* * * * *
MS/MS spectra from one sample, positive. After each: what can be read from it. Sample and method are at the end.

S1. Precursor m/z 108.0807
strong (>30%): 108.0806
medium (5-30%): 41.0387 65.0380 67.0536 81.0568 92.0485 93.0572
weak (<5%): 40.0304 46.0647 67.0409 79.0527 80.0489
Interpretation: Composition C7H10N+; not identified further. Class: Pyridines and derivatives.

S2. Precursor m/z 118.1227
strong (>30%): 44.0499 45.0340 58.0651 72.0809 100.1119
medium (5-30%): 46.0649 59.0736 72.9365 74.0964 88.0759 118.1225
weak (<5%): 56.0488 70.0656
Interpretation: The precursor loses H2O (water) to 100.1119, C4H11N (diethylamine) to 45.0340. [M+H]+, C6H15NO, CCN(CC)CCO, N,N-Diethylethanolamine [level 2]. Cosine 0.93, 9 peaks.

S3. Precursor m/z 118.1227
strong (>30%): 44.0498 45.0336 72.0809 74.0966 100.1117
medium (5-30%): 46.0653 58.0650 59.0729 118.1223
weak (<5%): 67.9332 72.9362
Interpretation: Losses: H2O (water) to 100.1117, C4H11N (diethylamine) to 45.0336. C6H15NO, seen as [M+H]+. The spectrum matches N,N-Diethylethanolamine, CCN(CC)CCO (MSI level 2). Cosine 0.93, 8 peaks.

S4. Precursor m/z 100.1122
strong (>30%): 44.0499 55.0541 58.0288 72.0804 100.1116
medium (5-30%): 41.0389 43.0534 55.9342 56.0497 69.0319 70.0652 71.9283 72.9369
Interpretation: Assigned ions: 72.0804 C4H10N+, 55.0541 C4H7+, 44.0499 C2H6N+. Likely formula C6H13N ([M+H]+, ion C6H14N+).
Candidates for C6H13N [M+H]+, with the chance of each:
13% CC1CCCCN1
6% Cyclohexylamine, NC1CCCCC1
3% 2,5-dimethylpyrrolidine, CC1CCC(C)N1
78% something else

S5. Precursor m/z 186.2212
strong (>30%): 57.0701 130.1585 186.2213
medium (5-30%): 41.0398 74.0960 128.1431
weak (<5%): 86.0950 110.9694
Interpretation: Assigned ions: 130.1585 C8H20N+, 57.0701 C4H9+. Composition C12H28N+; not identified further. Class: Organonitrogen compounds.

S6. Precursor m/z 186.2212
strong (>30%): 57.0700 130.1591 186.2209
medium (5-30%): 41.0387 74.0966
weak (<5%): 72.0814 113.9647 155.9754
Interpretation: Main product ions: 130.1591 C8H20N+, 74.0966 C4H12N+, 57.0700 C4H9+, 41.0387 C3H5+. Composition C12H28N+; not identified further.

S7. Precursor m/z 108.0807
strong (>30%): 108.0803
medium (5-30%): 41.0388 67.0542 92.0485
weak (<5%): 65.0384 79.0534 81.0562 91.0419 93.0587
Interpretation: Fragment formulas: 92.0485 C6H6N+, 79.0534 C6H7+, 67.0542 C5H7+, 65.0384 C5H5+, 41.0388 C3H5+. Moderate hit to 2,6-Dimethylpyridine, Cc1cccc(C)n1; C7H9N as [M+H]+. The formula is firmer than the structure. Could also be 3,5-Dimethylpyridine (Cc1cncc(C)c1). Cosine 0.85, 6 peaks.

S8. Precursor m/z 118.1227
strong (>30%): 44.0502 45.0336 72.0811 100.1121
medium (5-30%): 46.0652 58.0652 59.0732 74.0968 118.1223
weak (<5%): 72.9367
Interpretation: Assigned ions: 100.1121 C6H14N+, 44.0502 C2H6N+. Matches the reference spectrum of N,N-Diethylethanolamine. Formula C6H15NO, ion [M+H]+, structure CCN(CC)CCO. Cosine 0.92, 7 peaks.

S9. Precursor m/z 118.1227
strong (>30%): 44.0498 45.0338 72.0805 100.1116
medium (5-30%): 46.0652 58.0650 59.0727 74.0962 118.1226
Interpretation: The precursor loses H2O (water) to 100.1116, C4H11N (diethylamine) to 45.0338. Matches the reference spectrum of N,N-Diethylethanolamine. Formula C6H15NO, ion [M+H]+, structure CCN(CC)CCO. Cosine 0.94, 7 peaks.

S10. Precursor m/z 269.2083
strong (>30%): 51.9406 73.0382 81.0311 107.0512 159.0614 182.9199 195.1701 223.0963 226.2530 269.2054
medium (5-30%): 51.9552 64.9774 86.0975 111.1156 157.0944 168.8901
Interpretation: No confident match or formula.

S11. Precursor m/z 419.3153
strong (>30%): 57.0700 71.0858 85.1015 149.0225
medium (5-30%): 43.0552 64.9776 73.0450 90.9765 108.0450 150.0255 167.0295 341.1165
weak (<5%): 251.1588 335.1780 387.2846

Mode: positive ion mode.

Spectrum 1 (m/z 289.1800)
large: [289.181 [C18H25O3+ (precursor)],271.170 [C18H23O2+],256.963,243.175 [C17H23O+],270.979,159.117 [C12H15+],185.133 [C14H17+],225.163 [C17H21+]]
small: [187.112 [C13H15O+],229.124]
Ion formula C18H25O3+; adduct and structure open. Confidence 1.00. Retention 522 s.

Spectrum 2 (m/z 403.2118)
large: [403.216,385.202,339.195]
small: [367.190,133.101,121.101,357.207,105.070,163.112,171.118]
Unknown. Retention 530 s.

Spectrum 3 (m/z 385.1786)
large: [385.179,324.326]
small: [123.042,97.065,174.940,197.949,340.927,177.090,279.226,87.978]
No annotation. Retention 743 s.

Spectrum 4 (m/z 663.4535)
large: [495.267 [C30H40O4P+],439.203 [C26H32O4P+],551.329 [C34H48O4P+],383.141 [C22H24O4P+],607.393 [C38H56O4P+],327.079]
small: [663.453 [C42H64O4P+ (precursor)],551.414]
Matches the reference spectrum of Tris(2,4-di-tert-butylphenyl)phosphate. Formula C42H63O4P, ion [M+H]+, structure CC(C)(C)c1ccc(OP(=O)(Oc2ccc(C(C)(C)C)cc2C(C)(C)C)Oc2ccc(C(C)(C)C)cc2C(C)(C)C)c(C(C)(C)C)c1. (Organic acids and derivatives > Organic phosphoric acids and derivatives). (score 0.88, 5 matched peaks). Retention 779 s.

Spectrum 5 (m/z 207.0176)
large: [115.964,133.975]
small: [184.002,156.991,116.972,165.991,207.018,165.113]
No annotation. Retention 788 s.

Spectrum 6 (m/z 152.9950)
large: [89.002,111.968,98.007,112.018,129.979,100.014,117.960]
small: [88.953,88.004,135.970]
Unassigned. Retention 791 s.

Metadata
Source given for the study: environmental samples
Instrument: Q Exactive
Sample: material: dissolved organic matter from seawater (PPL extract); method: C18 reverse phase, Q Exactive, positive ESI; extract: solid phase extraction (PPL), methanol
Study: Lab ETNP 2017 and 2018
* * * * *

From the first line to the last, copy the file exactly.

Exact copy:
MS/MS spectra from one sample, positive. After each: what can be read from it. Sample and method are at the end.

S1. Precursor m/z 108.0807
strong (>30%): 108.0806
medium (5-30%): 41.0387 65.0380 67.0536 81.0568 92.0485 93.0572
weak (<5%): 40.0304 46.0647 67.0409 79.0527 80.0489
Interpretation: Composition C7H10N+; not identified further. Class: Pyridines and derivatives.

S2. Precursor m/z 118.1227
strong (>30%): 44.0499 45.0340 58.0651 72.0809 100.1119
medium (5-30%): 46.0649 59.0736 72.9365 74.0964 88.0759 118.1225
weak (<5%): 56.0488 70.0656
Interpretation: The precursor loses H2O (water) to 100.1119, C4H11N (diethylamine) to 45.0340. [M+H]+, C6H15NO, CCN(CC)CCO, N,N-Diethylethanolamine [level 2]. Cosine 0.93, 9 peaks.

S3. Precursor m/z 118.1227
strong (>30%): 44.0498 45.0336 72.0809 74.0966 100.1117
medium (5-30%): 46.0653 58.0650 59.0729 118.1223
weak (<5%): 67.9332 72.9362
Interpretation: Losses: H2O (water) to 100.1117, C4H11N (diethylamine) to 45.0336. C6H15NO, seen as [M+H]+. The spectrum matches N,N-Diethylethanolamine, CCN(CC)CCO (MSI level 2). Cosine 0.93, 8 peaks.

S4. Precursor m/z 100.1122
strong (>30%): 44.0499 55.0541 58.0288 72.0804 100.1116
medium (5-30%): 41.0389 43.0534 55.9342 56.0497 69.0319 70.0652 71.9283 72.9369
Interpretation: Assigned ions: 72.0804 C4H10N+, 55.0541 C4H7+, 44.0499 C2H6N+. Likely formula C6H13N ([M+H]+, ion C6H14N+).
Candidates for C6H13N [M+H]+, with the chance of each:
13% CC1CCCCN1
6% Cyclohexylamine, NC1CCCCC1
3% 2,5-dimethylpyrrolidine, CC1CCC(C)N1
78% something else

S5. Precursor m/z 186.2212
strong (>30%): 57.0701 130.1585 186.2213
medium (5-30%): 41.0398 74.0960 128.1431
weak (<5%): 86.0950 110.9694
Interpretation: Assigned ions: 130.1585 C8H20N+, 57.0701 C4H9+. Composition C12H28N+; not identified further. Class: Organonitrogen compounds.

S6. Precursor m/z 186.2212
strong (>30%): 57.0700 130.1591 186.2209
medium (5-30%): 41.0387 74.0966
weak (<5%): 72.0814 113.9647 155.9754
Interpretation: Main product ions: 130.1591 C8H20N+, 74.0966 C4H12N+, 57.0700 C4H9+, 41.0387 C3H5+. Composition C12H28N+; not identified further.

S7. Precursor m/z 108.0807
strong (>30%): 108.0803
medium (5-30%): 41.0388 67.0542 92.0485
weak (<5%): 65.0384 79.0534 81.0562 91.0419 93.0587
Interpretation: Fragment formulas: 92.0485 C6H6N+, 79.0534 C6H7+, 67.0542 C5H7+, 65.0384 C5H5+, 41.0388 C3H5+. Moderate hit to 2,6-Dimethylpyridine, Cc1cccc(C)n1; C7H9N as [M+H]+. The formula is firmer than the structure. Could also be 3,5-Dimethylpyridine (Cc1cncc(C)c1). Cosine 0.85, 6 peaks.

S8. Precursor m/z 118.1227
strong (>30%): 44.0502 45.0336 72.0811 100.1121
medium (5-30%): 46.0652 58.0652 59.0732 74.0968 118.1223
weak (<5%): 72.9367
Interpretation: Assigned ions: 100.1121 C6H14N+, 44.0502 C2H6N+. Matches the reference spectrum of N,N-Diethylethanolamine. Formula C6H15NO, ion [M+H]+, structure CCN(CC)CCO. Cosine 0.92, 7 peaks.

S9. Precursor m/z 118.1227
strong (>30%): 44.0498 45.0338 72.0805 100.1116
medium (5-30%): 46.0652 58.0650 59.0727 74.0962 118.1226
Interpretation: The precursor loses H2O (water) to 100.1116, C4H11N (diethylamine) to 45.0338. Matches the reference spectrum of N,N-Diethylethanolamine. Formula C6H15NO, ion [M+H]+, structure CCN(CC)CCO. Cosine 0.94, 7 peaks.

S10. Precursor m/z 269.2083
strong (>30%): 51.9406 73.0382 81.0311 107.0512 159.0614 182.9199 195.1701 223.0963 226.2530 269.2054
medium (5-30%): 51.9552 64.9774 86.0975 111.1156 157.0944 168.8901
Interpretation: No confident match or formula.

S11. Precursor m/z 419.3153
strong (>30%): 57.0700 71.0858 85.1015 149.0225
medium (5-30%): 43.0552 64.9776 73.0450 90.9765 108.0450 150.0255 167.0295 341.1165
weak (<5%): 251.1588 335.1780 387.2846

Mode: positive ion mode.

Spectrum 1 (m/z 289.1800)
large: [289.181 [C18H25O3+ (precursor)],271.170 [C18H23O2+],256.963,243.175 [C17H23O+],270.979,159.117 [C12H15+],185.133 [C14H17+],225.163 [C17H21+]]
small: [187.112 [C13H15O+],229.124]
Ion formula C18H25O3+; adduct and structure open. Confidence 1.00. Retention 522 s.

Spectrum 2 (m/z 403.2118)
large: [403.216,385.202,339.195]
small: [367.190,133.101,121.101,357.207,105.070,163.112,171.118]
Unknown. Retention 530 s.

Spectrum 3 (m/z 385.1786)
large: [385.179,324.326]
small: [123.042,97.065,174.940,197.949,340.927,177.090,279.226,87.978]
No annotation. Retention 743 s.

Spectrum 4 (m/z 663.4535)
large: [495.267 [C30H40O4P+],439.203 [C26H32O4P+],551.329 [C34H48O4P+],383.141 [C22H24O4P+],607.393 [C38H56O4P+],327.079]
small: [663.453 [C42H64O4P+ (precursor)],551.414]
Matches the reference spectrum of Tris(2,4-di-tert-butylphenyl)phosphate. Formula C42H63O4P, ion [M+H]+, structure CC(C)(C)c1ccc(OP(=O)(Oc2ccc(C(C)(C)C)cc2C(C)(C)C)Oc2ccc(C(C)(C)C)cc2C(C)(C)C)c(C(C)(C)C)c1. (Organic acids and derivatives > Organic phosphoric acids and derivatives). (score 0.88, 5 matched peaks). Retention 779 s.

Spectrum 5 (m/z 207.0176)
large: [115.964,133.975]
small: [184.002,156.991,116.972,165.991,207.018,165.113]
No annotation. Retention 788 s.

Spectrum 6 (m/z 152.9950)
large: [89.002,111.968,98.007,112.018,129.979,100.014,117.960]
small: [88.953,88.004,135.970]
Unassigned. Retention 791 s.

Metadata
Source given for the study: environmental samples
Instrument: Q Exactive
Sample: material: dissolved organic matter from seawater (PPL extract); method: C18 reverse phase, Q Exactive, positive ESI; extract: solid phase extraction (PPL), methanol
Study: Lab ETNP 2017 and 2018